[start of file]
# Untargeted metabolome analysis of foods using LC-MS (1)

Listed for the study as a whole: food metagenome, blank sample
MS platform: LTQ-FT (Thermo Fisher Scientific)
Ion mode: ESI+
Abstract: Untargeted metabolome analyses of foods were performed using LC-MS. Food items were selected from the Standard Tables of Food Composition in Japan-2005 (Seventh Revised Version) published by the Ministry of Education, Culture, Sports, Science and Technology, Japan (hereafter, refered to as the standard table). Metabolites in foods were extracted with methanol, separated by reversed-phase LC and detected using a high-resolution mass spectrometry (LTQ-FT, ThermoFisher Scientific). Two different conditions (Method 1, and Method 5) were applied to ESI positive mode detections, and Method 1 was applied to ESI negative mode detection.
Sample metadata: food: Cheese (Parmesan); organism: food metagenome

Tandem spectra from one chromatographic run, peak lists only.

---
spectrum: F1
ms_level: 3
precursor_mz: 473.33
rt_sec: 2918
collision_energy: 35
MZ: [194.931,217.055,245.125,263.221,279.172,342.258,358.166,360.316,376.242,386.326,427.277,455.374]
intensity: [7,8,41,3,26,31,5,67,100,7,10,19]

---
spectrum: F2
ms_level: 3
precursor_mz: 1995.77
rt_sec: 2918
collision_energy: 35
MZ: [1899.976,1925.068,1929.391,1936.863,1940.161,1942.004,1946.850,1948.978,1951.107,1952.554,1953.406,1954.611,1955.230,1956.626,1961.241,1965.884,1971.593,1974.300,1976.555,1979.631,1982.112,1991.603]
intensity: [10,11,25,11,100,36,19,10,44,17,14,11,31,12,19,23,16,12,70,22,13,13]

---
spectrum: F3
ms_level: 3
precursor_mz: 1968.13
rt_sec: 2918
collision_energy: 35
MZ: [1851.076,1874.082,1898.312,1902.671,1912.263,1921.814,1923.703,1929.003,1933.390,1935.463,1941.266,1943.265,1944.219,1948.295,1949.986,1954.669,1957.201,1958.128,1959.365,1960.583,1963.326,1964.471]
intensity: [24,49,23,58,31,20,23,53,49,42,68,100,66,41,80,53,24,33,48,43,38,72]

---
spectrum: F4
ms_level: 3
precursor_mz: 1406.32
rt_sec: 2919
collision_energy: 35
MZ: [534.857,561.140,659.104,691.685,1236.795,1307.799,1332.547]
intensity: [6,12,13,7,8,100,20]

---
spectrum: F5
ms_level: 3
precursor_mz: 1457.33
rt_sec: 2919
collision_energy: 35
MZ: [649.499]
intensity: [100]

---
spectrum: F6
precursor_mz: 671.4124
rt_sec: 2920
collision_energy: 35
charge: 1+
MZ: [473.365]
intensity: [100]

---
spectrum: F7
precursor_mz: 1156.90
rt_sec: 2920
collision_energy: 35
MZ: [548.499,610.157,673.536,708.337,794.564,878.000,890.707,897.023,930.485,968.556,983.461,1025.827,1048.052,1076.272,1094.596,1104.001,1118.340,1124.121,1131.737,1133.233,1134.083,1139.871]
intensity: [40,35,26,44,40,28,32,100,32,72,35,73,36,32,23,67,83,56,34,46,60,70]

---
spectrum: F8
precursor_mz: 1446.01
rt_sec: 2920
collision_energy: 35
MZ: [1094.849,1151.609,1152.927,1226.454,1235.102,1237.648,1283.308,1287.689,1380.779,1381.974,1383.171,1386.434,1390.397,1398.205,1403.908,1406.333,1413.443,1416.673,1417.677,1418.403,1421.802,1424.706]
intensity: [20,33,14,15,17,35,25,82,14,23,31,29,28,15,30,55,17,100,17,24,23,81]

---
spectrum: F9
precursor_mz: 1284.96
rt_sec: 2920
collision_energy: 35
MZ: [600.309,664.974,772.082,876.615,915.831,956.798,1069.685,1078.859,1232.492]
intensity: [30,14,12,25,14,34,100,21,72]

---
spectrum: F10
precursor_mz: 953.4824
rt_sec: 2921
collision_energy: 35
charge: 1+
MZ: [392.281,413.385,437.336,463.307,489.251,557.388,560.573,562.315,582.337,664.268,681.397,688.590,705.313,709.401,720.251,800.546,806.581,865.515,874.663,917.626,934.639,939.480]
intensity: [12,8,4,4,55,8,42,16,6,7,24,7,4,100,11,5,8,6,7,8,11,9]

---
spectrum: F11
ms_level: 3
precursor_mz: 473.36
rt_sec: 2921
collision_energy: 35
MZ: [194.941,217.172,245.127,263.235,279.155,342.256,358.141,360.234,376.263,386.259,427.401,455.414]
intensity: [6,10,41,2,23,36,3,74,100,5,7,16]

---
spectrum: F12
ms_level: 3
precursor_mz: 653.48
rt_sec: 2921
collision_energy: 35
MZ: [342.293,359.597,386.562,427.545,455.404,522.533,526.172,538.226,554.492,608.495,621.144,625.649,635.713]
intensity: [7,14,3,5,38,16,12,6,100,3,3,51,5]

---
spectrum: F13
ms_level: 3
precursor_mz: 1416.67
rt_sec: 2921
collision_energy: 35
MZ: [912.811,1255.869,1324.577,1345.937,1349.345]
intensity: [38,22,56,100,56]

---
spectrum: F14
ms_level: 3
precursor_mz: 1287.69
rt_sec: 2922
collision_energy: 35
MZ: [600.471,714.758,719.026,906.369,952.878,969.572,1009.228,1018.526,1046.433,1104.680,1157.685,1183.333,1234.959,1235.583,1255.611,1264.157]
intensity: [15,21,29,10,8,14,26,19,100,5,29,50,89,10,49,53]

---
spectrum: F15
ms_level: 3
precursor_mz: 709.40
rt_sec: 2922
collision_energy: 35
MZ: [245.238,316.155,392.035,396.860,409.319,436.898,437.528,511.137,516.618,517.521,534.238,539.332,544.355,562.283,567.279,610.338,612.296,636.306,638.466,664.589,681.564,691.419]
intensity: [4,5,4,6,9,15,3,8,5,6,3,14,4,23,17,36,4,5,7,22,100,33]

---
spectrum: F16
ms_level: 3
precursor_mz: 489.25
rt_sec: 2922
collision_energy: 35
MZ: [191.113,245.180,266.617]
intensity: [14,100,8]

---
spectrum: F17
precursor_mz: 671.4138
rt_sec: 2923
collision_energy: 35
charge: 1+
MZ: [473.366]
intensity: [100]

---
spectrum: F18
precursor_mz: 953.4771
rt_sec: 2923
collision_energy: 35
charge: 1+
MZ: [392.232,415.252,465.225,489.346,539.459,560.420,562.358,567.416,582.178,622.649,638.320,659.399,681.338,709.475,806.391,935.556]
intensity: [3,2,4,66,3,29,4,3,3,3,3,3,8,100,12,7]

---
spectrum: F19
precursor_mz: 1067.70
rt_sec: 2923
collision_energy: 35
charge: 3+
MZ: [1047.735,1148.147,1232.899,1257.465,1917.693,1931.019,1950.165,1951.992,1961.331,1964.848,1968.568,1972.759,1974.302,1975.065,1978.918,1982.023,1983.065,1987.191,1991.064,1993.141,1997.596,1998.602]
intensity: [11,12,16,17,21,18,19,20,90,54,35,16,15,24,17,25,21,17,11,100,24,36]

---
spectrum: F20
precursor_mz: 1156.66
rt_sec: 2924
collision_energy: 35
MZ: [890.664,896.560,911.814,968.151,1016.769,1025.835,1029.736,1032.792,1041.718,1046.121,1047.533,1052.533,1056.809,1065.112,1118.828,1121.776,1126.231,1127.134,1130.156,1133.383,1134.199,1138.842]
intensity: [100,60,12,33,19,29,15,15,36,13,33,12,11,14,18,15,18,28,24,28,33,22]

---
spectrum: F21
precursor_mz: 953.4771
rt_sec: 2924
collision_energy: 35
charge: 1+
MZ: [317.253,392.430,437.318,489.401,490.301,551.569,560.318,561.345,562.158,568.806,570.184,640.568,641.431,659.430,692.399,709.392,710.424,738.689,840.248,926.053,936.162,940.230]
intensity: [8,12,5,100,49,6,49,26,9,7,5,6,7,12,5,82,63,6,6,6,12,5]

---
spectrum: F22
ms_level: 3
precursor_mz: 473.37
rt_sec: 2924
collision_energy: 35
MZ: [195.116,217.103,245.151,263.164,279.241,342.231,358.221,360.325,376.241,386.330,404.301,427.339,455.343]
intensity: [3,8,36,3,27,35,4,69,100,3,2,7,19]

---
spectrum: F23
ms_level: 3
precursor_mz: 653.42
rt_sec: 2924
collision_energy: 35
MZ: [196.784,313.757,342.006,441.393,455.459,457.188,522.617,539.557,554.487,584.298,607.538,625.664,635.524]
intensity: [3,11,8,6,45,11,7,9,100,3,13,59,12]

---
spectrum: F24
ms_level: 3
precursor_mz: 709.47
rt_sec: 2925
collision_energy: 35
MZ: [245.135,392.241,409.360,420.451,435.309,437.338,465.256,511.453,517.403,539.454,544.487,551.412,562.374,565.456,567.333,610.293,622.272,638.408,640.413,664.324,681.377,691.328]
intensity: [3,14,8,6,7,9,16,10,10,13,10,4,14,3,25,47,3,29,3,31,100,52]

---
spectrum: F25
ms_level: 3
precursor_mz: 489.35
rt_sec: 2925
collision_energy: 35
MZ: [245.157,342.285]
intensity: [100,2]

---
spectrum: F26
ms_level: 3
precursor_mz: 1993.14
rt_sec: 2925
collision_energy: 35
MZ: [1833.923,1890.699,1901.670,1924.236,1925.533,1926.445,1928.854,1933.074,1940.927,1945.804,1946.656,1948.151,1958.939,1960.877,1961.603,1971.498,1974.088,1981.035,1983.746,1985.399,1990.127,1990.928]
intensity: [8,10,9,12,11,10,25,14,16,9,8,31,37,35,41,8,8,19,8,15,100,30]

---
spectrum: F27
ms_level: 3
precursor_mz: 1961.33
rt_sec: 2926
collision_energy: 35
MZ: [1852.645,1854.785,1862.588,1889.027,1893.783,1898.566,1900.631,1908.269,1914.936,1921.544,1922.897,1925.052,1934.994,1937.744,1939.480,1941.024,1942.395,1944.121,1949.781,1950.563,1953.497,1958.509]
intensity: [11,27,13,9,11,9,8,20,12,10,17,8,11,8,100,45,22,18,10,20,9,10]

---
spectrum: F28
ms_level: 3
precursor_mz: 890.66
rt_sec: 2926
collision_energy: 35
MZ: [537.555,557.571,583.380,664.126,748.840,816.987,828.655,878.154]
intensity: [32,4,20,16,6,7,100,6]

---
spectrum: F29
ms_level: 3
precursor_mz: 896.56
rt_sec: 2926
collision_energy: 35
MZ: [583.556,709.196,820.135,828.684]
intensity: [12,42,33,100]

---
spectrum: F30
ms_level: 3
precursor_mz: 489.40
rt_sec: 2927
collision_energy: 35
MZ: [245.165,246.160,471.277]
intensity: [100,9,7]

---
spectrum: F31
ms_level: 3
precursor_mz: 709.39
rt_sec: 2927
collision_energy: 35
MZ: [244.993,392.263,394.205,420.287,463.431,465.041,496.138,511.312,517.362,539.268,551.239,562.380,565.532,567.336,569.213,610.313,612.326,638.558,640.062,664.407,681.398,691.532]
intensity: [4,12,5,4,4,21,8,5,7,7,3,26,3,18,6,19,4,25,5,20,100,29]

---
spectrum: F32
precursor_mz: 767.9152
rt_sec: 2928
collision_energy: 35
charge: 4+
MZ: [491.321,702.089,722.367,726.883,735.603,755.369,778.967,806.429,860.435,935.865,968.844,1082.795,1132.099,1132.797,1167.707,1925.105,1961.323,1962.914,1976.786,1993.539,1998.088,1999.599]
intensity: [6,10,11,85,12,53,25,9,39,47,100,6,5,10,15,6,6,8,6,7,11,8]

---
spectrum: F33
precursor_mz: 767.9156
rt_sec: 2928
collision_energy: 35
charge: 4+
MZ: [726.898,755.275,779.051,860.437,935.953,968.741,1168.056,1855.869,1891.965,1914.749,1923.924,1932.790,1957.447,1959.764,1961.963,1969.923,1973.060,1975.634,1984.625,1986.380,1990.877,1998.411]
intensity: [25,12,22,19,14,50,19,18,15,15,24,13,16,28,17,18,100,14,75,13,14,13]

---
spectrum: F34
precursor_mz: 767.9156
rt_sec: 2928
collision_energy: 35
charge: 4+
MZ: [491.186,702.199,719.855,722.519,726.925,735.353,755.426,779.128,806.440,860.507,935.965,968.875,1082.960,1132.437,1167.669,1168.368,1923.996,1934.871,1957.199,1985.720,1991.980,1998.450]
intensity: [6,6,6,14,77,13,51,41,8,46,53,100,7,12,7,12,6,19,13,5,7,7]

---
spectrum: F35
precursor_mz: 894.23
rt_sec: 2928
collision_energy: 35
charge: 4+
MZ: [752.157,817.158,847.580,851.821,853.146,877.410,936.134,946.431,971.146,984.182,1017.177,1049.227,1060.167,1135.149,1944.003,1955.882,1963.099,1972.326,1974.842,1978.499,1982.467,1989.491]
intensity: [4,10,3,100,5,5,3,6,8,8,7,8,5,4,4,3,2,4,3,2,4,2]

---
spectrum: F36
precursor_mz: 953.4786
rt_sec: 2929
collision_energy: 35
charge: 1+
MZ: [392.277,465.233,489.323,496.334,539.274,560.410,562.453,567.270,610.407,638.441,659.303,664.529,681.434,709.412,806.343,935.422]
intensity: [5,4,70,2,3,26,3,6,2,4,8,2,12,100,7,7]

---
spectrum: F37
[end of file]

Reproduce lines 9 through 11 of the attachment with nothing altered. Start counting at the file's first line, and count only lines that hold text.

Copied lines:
spectrum: F1
ms_level: 3
precursor_mz: 473.33